T-AP 196 Barrett
The Barrett, Geiger and Upshur were identical ships (P2-S1-DN1) built by the New York Shipbuilding Corporation, New Jersey. Originally laid down for the American President Lines [APL], they were taken over by the Navy's Military Sea Transportation Service [MSTS], renamed for Marine Corps generals - USNS Barrett, Geiger, and Upshur - and completed as troop transports due to the Korean Conflict.
The ships had two large holds forward and aft, and staterooms for 400 officers and bunks for 1,500 troops amidships. The most revolutionary feature on the ships was the installation of air-conditioning. Included in its original civilian specifications, this feature made the ships a favorite of troops and crews alike. The design is single screw with geared turbine propelling machinery located in the machinery space amidships. The steam cycle employed uses a high-efficiency, cross-compound turbine, four stages of regenerative feed heating, and high-efficiency boilers fitted with rotary regenerative air heaters. This basic cycle arrangement is one which has demonstrated satisfactory performance and reliability.
The best-konwn ships of the MSTS were the AP type troopships, which operated for three deacdes - from 1943, when the General and Admiral P-2 and General C-4 class transports began service to the end in 1973 when the Barrett class (USNS Barrett and USNS Upshur) returned from the far east to the United States for good. The last actual transportation of "troops" took place about 1968 during the Vietnam War. The retirement of the USNS Upshur and USNS Barrett in 1973 it also marked the end of the "troopship" era for the Navy.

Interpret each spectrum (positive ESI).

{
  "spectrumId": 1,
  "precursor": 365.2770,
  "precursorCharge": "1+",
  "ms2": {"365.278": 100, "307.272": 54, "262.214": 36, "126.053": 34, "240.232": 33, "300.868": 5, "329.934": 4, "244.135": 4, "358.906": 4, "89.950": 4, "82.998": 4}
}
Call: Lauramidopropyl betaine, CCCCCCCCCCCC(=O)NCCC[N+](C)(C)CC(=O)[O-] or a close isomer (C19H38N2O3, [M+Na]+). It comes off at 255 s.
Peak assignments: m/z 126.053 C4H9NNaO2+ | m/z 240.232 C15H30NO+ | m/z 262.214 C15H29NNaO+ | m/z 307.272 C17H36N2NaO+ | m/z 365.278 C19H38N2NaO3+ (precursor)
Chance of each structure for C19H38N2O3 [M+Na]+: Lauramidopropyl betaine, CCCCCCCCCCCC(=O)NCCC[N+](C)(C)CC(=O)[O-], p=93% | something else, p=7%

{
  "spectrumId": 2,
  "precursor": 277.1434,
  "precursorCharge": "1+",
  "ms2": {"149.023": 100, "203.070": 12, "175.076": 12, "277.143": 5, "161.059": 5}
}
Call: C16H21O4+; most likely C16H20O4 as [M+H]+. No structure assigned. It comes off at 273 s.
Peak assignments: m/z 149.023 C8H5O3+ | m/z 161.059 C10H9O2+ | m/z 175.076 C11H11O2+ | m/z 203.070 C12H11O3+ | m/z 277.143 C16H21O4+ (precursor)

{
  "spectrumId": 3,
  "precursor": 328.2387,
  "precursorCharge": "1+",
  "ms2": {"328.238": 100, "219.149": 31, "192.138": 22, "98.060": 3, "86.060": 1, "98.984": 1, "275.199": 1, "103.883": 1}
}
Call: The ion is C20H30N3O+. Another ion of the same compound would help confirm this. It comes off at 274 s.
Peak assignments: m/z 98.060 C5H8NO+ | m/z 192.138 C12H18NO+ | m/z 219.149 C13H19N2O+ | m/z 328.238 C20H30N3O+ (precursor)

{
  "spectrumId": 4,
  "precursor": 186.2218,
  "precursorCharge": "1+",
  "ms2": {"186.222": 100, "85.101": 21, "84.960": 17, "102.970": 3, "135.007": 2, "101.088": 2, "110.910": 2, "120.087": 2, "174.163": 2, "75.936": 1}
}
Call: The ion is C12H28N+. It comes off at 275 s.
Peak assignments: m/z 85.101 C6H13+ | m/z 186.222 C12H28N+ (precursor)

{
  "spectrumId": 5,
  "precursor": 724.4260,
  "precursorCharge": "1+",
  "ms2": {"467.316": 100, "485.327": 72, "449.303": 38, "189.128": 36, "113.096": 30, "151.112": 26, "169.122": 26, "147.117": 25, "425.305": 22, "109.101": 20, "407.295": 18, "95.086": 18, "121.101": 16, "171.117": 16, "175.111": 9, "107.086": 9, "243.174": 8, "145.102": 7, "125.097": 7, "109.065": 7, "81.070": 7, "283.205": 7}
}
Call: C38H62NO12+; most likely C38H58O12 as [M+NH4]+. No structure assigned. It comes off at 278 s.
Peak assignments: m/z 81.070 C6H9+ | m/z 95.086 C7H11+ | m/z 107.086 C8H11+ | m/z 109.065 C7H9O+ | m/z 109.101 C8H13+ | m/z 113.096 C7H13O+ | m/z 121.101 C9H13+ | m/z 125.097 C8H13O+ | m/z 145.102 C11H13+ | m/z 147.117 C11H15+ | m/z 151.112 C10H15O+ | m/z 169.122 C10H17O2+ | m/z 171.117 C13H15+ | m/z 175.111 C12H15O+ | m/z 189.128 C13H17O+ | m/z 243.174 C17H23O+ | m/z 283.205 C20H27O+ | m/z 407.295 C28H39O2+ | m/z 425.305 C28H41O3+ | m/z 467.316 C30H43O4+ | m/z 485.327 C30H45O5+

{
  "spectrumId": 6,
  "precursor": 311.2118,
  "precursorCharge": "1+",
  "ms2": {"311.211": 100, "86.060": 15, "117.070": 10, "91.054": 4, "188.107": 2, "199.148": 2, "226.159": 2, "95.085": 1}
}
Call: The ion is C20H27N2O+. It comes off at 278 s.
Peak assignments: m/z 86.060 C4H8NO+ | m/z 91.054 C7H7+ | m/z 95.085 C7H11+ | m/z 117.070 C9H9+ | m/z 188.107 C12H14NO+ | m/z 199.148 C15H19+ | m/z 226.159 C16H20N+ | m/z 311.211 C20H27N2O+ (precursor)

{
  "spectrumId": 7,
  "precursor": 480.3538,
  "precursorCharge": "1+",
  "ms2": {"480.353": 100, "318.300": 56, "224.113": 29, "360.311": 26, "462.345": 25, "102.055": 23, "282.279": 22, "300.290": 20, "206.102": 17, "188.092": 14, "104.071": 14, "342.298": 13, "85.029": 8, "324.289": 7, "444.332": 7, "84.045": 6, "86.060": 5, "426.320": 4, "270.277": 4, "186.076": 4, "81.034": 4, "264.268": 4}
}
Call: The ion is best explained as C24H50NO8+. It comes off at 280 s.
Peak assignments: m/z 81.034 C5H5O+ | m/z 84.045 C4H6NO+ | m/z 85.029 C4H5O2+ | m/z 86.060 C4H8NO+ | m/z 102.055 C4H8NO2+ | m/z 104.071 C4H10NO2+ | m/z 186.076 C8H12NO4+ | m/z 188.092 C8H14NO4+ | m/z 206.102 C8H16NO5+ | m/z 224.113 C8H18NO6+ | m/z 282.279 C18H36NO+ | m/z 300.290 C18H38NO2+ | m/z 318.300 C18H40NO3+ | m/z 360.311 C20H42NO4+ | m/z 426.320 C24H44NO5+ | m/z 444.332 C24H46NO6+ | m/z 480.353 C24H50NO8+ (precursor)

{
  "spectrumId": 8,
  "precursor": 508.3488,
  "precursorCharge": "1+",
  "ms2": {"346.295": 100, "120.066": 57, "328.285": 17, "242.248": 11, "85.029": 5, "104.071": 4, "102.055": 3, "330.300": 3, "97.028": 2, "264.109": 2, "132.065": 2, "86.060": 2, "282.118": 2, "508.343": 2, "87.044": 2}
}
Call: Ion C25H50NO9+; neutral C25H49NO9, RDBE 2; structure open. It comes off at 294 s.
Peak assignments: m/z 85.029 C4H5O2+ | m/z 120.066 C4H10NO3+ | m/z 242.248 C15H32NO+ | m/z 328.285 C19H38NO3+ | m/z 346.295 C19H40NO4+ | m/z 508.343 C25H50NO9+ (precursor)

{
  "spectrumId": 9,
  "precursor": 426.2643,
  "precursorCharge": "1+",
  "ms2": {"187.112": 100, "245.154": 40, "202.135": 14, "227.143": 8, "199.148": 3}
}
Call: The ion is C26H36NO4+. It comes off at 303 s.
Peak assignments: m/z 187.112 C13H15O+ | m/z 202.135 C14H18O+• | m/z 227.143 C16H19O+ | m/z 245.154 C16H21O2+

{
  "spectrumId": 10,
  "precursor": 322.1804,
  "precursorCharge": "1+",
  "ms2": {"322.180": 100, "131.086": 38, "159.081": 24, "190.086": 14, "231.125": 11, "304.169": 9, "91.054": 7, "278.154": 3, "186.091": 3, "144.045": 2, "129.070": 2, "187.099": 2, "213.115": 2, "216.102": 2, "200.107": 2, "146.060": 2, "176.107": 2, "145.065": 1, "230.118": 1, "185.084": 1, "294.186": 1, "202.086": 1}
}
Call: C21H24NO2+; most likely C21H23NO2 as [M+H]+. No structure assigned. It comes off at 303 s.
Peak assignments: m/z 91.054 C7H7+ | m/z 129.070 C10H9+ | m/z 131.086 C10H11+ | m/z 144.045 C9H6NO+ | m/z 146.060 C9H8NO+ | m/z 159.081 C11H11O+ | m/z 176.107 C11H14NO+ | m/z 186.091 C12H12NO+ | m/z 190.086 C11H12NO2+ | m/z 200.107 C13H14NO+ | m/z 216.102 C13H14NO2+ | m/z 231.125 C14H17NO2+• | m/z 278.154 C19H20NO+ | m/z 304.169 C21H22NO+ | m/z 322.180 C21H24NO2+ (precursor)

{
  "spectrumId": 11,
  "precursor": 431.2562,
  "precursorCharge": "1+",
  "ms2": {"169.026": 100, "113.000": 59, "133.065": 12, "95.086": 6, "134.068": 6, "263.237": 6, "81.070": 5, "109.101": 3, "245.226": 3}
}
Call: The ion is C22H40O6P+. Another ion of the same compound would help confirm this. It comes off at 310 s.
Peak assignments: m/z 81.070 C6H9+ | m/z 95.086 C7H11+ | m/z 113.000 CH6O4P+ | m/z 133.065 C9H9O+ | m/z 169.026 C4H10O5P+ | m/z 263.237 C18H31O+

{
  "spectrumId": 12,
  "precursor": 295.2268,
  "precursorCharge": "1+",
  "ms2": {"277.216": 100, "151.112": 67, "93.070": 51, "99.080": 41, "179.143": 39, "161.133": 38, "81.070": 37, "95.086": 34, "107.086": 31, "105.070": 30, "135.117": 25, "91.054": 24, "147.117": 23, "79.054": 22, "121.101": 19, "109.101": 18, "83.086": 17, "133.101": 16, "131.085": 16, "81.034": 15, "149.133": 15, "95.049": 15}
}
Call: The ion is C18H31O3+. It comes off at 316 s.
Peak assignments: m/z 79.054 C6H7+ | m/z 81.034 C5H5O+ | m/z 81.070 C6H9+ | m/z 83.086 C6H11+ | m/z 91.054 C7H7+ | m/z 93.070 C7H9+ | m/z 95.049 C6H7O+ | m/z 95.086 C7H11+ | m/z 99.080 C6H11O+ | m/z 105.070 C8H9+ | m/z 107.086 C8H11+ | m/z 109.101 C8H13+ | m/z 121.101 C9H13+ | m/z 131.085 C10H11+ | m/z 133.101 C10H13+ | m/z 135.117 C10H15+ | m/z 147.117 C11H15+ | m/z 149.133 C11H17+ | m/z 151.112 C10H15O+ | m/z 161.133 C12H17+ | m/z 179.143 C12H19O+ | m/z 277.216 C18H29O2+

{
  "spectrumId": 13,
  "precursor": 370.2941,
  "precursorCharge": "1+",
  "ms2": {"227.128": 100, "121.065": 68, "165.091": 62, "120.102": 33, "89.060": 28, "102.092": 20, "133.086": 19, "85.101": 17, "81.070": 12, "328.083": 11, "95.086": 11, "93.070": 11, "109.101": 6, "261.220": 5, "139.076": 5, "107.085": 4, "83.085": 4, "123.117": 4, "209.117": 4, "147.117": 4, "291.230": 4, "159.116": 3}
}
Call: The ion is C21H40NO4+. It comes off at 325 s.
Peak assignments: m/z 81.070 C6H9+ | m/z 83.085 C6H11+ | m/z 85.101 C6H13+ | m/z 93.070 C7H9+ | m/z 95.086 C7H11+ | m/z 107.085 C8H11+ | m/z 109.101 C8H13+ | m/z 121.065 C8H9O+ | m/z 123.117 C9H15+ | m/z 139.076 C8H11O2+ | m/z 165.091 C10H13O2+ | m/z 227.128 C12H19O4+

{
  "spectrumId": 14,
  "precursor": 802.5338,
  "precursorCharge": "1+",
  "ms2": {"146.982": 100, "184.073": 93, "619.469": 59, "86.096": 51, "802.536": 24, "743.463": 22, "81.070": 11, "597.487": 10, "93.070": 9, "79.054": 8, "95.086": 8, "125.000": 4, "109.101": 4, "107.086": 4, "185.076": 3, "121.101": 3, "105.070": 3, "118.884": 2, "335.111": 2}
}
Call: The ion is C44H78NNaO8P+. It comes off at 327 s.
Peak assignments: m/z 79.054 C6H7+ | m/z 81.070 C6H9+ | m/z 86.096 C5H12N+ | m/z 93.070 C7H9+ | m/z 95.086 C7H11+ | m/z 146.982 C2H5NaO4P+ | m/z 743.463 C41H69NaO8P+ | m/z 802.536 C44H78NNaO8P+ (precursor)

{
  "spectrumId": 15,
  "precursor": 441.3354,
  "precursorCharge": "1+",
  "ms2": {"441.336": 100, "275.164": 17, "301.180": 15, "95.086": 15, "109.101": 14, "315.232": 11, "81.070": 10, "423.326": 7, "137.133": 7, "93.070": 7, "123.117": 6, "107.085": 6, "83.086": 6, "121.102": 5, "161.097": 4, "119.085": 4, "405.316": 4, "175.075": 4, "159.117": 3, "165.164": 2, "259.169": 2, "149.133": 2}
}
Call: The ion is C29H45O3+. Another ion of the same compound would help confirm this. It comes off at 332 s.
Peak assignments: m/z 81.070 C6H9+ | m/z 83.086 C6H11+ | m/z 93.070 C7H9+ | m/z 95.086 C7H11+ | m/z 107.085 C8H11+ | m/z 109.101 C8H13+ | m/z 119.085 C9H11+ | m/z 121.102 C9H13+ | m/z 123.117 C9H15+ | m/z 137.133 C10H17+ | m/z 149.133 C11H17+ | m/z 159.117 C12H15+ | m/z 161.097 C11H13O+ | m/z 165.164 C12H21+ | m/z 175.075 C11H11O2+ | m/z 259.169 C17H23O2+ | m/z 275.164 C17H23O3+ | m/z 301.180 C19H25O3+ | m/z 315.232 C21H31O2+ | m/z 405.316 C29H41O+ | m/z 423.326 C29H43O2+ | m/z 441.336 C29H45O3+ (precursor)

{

These ships were withdrawn from service with all three of the class becoming training vessels [MARAD type P2-S1-DN3] for the State Maritime Academies in Massachusetts, Maine, and New York.
The first ship was laid down as President Jackson (II); renamed Barrett [T-AP 196]; and renamed Empire State V as a training ship for New York State Maritime College. The second ship was laid down as President Adams (II), renamed Geiger [T-AP 197]; and Bay State IV as a training ship for the Massachusetts Martime Academy. The third ship was laid down as President Hayes (II); renamed Upshur [T-AP 198]; and renamed State of Maine as the training ship for Maine Maritime Academy.
In 1980 the Bay State IV experienced stability problems during the Summer cruise. There was no cruise in 1981 after a fire aboard resulted killed a cadet and gutted engine room while the ship was at the State Pier, preparing for winter.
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